• Press every seam using a lot of steam. A good steam pressing will make the seams stronger and flatten both seams and fabric.

  • If you don’t use a serger, then use a zigzag stitch to finish the edges after you stitched two pieces together. Knits don’t tend to fray so a wide zigzag stitch will do.

  • If you are sewing for adults (who wear their clothing longer than kids) then apply a piece of stay tape to the shoulder seams. Make sure they cover the stitch lines. Stay tape is also used in V-necks to give them a more professionally looking finish.

7. Tips and tricks when using ribbing

  • There are different ways to finish the edges of a t-shirt. You can either hem the sleeves, neckline and waist or you can choose to use binding. To make these bands, cut rectangles from the chosen fabric based on the following formula:

    • HEIGHT = 2 x the finished height + 2 cm of seam allowance. E.g. if you want to have a cuff with a height of 3 cm, then the height of the rectangle should be 8 cm.

    • LENGTH: 75 to 92% of the circumference + 2 cm seam allowance. E.g. if the neckline measures 40 cm, the length of the rectangle should measure anywhere between 32 and 38,8 cm.

  • Length is determined by the stretch and recovery factors of the selected fabric. For fabrics with a lot of stretch 75% of the circumference of the opening is a good choice. For firmer fabrics with less stretch (like sweater knit fabric or a firm interlock) 92% often seems to be the magic number.

  • The right length results in a perfect fit, not too tight, not too loose. Feel the fabric. Stretch it. Remember that each fabric needs a different band length to account for how much it stays stretched out. This recovery factor varies a lot from fabric to fabric. Always take the following into account:

    • Cut the band long enough (better too long than too short). Stitch it to the opening using stitch length 5. This way you can check its behavior (too loose or too tight) and adjust the length before doing the final stitching.

    • If you have a firmer fabric like sweater knit fabric then cut the binding on the bias (= diagonally). Fabric cut on the bias grain gives more stretch. In the case of neckbands it might be a firm plan ;-)

  • Using binding with the calculations described above is one option to finish the edges. A second option is to use it as bias binding. Take the following into account:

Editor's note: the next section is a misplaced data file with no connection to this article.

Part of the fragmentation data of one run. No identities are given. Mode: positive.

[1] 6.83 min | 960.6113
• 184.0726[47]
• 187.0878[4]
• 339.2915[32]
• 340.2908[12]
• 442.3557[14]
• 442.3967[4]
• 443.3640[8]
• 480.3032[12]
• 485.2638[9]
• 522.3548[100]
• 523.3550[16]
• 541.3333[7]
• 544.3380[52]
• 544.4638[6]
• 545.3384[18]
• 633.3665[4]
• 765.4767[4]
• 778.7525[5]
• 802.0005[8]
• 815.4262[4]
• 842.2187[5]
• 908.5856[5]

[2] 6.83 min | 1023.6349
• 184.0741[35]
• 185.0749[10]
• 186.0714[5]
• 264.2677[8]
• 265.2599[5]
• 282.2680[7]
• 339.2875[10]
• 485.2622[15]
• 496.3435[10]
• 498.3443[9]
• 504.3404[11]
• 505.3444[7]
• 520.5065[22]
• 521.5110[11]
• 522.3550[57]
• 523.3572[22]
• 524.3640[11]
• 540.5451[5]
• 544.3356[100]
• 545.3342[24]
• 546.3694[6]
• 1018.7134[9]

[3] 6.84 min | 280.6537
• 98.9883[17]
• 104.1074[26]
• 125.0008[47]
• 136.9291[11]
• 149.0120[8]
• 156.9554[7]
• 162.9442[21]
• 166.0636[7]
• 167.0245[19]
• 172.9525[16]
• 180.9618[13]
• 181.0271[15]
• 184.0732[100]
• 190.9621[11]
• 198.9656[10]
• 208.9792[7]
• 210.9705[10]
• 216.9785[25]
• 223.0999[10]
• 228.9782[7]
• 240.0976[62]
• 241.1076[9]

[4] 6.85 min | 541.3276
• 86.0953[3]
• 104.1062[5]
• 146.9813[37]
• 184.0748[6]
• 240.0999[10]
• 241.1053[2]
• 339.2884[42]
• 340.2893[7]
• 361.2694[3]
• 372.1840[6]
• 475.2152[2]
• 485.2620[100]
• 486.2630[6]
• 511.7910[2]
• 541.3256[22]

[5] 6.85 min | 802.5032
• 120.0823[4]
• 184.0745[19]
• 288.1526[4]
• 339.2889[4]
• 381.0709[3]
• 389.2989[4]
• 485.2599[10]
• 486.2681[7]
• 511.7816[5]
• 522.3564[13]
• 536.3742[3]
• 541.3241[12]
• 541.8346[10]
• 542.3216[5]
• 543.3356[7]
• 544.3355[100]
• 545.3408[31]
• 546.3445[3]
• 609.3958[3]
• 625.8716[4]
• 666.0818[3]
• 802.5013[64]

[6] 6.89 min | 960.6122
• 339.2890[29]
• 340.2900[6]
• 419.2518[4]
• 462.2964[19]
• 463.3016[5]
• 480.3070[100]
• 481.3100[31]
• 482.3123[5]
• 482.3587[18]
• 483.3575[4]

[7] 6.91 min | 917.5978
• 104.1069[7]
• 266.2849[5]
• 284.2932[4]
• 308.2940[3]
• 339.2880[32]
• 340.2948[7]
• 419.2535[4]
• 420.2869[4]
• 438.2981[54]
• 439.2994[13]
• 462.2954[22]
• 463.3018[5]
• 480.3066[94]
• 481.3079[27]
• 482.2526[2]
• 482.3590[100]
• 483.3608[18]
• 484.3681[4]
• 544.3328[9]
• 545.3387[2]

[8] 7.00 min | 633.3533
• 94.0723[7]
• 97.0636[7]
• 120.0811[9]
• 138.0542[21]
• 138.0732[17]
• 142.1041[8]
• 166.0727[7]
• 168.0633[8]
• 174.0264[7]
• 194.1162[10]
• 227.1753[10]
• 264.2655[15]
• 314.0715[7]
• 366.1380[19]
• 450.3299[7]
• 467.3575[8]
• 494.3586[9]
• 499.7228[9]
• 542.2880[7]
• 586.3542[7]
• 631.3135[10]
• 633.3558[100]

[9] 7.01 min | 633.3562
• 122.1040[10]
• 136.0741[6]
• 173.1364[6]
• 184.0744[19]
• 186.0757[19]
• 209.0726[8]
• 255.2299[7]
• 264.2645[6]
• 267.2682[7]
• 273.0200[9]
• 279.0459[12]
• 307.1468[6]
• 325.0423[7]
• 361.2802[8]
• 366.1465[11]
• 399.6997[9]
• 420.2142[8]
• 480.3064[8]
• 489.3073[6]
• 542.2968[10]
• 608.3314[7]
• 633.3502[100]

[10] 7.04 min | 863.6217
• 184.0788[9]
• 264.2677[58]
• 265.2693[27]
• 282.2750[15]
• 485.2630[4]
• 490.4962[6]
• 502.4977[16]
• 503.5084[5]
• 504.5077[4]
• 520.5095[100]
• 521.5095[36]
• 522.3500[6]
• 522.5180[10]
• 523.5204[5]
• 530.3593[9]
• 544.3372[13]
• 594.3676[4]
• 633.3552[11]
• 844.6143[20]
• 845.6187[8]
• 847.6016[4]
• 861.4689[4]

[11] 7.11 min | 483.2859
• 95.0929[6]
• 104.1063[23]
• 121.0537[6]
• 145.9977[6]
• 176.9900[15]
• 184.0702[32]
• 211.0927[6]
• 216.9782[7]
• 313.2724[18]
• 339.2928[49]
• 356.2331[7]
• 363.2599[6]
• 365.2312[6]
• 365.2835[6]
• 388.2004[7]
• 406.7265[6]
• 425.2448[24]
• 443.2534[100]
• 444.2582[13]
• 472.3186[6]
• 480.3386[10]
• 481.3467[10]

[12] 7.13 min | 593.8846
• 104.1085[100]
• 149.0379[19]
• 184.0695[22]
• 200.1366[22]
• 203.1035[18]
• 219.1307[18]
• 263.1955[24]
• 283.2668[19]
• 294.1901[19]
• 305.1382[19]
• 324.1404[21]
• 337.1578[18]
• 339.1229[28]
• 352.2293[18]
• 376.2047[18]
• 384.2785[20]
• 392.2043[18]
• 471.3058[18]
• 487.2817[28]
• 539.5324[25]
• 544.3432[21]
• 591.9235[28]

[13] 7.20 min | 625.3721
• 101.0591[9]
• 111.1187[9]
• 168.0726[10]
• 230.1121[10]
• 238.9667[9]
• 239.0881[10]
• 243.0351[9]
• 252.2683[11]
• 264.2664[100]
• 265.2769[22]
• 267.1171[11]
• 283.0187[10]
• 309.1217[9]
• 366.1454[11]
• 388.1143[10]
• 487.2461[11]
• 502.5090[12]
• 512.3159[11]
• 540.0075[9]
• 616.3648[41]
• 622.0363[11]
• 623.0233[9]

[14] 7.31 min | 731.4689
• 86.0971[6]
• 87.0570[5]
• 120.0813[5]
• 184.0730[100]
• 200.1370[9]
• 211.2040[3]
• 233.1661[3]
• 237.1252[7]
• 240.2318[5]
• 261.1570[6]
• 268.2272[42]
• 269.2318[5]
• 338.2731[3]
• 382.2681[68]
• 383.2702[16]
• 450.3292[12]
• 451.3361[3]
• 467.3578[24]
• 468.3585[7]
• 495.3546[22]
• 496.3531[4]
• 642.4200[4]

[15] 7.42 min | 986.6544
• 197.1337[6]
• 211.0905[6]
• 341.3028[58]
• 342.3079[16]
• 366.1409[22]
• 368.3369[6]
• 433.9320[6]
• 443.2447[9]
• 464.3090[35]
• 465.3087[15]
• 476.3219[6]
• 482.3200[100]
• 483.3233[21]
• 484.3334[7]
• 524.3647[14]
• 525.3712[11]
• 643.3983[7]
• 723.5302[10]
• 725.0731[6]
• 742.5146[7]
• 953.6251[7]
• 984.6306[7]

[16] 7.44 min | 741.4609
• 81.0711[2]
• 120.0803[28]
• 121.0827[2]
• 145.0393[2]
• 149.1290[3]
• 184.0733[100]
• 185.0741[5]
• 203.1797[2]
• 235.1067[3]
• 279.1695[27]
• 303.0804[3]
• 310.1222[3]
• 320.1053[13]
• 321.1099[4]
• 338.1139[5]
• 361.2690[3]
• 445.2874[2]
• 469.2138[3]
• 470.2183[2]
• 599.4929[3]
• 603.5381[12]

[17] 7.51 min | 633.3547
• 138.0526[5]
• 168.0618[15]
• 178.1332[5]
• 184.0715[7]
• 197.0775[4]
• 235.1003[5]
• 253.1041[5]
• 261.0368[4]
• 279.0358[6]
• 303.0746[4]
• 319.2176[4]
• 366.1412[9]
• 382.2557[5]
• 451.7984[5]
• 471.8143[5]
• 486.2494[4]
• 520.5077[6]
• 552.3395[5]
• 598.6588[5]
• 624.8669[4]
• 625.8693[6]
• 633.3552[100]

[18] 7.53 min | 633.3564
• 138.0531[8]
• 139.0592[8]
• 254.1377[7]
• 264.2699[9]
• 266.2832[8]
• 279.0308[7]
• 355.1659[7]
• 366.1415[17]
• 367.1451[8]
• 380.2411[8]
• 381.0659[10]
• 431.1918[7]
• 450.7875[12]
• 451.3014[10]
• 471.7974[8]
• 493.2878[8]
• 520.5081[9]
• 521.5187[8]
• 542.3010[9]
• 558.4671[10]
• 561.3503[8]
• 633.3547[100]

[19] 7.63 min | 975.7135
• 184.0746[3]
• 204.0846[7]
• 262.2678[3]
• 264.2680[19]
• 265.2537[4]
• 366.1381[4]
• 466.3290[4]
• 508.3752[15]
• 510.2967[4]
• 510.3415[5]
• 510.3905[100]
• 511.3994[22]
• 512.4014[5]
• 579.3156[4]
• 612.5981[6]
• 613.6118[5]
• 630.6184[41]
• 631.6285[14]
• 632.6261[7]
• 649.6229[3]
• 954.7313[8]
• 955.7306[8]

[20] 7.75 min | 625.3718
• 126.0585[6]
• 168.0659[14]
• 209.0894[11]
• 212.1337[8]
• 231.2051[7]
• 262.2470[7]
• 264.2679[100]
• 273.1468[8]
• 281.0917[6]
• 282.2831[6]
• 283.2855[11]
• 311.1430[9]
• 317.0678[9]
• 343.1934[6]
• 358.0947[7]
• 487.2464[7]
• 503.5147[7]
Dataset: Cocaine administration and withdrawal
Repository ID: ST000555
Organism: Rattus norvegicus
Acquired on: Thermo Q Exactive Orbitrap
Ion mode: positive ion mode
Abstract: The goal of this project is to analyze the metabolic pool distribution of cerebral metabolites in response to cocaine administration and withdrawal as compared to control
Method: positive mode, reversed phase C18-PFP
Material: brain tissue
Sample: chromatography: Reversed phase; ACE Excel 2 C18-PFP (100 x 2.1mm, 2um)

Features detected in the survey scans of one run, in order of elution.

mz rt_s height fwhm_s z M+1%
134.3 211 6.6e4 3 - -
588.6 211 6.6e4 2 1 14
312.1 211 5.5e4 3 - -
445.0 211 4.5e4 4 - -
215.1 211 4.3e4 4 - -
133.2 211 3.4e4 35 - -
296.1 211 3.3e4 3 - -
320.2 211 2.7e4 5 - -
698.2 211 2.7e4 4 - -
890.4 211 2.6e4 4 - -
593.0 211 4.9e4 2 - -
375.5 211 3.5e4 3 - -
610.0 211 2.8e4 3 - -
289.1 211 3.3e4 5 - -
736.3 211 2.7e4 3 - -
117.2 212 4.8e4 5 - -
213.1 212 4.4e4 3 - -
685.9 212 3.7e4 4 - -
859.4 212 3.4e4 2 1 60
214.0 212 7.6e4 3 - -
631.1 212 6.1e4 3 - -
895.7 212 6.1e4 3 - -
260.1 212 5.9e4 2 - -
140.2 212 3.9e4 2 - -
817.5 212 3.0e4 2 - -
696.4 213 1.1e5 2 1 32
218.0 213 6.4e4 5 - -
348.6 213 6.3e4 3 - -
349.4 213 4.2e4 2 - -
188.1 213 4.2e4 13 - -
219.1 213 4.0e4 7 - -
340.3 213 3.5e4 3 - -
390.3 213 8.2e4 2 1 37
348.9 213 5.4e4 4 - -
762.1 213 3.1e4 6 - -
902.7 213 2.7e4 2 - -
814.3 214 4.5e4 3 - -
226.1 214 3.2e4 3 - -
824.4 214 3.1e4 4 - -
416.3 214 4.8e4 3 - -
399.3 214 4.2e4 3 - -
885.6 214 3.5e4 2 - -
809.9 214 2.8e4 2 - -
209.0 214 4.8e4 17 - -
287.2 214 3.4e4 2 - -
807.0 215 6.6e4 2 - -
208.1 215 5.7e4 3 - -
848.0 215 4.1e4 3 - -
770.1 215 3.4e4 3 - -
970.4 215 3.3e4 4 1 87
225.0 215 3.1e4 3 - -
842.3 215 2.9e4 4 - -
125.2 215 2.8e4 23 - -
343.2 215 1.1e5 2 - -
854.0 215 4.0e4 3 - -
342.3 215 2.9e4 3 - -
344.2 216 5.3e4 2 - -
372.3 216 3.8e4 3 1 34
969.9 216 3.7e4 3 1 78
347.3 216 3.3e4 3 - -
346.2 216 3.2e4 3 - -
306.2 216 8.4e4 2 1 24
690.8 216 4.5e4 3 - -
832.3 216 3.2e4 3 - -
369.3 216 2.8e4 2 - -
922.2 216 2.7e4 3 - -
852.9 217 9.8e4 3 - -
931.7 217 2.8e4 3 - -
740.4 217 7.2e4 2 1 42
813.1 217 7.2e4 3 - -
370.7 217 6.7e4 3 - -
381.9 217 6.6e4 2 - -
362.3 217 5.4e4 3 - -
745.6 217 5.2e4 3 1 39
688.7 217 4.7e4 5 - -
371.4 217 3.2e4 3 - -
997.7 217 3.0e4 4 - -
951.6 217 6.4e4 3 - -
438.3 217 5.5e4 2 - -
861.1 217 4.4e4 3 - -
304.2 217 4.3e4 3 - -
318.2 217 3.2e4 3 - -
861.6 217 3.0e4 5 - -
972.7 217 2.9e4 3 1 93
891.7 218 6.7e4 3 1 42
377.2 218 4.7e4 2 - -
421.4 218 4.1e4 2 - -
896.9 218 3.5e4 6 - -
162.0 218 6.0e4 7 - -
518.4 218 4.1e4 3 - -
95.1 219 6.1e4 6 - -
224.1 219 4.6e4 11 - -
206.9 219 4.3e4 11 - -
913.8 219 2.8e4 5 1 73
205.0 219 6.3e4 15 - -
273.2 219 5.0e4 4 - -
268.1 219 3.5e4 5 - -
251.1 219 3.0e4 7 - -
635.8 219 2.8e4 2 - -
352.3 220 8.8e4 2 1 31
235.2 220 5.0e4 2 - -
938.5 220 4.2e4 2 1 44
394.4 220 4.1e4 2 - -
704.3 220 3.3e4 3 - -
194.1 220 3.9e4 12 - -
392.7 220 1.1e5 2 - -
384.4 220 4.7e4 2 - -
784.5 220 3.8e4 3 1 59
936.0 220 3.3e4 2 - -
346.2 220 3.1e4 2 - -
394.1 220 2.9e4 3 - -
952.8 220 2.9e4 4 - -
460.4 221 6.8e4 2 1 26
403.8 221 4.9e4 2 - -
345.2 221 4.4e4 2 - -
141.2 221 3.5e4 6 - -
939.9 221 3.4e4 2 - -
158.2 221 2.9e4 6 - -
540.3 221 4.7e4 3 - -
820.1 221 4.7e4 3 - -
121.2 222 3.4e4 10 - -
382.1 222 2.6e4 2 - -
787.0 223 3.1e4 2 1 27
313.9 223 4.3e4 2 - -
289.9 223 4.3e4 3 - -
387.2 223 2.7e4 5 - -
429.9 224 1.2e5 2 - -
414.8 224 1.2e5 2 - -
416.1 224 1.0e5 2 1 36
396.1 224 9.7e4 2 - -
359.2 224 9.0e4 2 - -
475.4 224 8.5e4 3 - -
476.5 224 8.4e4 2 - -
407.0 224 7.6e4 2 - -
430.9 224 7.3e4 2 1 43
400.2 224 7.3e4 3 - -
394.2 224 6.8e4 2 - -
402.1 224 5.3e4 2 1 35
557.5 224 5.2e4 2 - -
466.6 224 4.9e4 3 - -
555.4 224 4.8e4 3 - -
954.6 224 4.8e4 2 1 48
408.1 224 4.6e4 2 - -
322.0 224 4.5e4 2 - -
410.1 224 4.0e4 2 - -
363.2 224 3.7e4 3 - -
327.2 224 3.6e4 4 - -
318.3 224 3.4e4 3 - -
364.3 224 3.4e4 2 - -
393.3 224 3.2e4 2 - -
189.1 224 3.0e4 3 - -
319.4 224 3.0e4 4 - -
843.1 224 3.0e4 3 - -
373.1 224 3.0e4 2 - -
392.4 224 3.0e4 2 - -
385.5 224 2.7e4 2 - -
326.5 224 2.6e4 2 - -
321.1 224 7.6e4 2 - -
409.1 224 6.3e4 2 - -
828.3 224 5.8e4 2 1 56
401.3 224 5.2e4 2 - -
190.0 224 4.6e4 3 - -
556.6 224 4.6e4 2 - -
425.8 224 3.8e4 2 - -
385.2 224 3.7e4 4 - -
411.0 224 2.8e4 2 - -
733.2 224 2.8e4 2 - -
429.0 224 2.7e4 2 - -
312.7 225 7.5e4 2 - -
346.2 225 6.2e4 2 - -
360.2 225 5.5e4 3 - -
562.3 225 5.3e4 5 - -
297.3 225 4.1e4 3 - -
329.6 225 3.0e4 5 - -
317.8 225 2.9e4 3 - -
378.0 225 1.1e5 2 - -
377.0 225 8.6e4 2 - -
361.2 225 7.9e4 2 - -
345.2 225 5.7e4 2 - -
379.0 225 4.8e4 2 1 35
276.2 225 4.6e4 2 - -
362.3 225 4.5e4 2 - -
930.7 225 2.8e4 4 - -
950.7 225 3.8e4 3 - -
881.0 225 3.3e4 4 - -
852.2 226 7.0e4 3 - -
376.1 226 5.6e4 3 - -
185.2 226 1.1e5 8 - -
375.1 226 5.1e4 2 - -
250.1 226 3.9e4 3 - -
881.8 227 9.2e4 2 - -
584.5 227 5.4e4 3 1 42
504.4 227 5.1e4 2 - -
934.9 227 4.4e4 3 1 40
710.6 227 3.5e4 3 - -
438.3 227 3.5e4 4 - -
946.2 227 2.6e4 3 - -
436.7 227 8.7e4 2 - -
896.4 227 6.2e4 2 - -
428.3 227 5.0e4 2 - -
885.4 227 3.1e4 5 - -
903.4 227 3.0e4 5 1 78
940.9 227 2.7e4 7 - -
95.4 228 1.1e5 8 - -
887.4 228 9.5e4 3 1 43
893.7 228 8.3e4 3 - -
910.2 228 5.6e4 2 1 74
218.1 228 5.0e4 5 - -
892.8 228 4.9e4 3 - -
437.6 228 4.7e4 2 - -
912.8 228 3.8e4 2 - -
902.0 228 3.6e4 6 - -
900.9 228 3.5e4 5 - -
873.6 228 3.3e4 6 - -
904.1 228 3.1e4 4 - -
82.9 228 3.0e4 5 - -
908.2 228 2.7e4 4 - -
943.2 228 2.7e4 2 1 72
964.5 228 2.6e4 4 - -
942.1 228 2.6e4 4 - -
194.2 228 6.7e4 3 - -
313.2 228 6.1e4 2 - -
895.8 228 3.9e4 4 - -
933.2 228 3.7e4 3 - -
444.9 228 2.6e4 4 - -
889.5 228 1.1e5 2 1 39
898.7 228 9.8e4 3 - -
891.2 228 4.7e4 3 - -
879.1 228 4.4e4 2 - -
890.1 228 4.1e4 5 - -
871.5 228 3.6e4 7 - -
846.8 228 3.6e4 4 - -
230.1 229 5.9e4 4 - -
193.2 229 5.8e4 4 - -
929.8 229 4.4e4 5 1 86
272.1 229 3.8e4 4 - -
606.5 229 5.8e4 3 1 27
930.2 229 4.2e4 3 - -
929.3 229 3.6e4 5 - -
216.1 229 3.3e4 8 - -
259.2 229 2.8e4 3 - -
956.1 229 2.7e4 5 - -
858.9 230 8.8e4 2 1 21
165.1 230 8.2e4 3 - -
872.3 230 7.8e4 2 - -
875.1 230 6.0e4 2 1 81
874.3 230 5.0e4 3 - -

• When attaching the binding, make sure to evenly distribute the band over the opening. Divide both the opening and the band in 4 equal quarters. Use pins to mark these positions.

    • Align the edges of the garment and the band. Stitch together while softly pully the band so that the pins indicating each quarter line up.

In my next post I’ll be showing 2 ways of attaching binding. You can expect step by step instructions that will teach you how to use ribbing to finish necklines, sleeves and waistlines. I will also show you how to use binding as bias tape, like I did here in this striped Billie for Nils.

In the picture on the left: my boys in 2021. Nils is wearing a round neck Billie and Thor a raglan one. The picture on the right appeared in my first post about working with knits, over 10 years ago. Oh, how times have changed 🥰 and yes, we had good fun doing the remake! 😅

Tips for sewing with knits and ribbing by Zonen 09


3 comments


  • Geertje

    Mooi dat je het schrijven van (blog)artikelen weer hebt opgepakt! Ik heb destijds ook jouw tips gebruikt bij het werken met tricot. Mijn allereerste poging lang geleden was waardeloos, maar de Charlie werd dankzij de mamasha tips prachtig.
    Een opmerking: de link naar de gestreepte Billie werkt niet.


  • Sharon

    Hey Annelies, merci voor je reactie! Fijn te weten dat er zo’n trouwe Zonen 09 fans als jij rondlopen!


  • Annelies Vandenberghe

    Mijn eerste tricot stap was met uw Billie patroon. Ik kan me de fierheid nog herinneren toen de kleinste zijn t-shirt droeg. Ik was ook wel bang van het ‘tricotmonster’ maar door de duidelijke uitleg in het Billie patroon ging het heel vlotjes. Neem er deze blogpost bij en mislukken lijkt me bijna onmogelijk!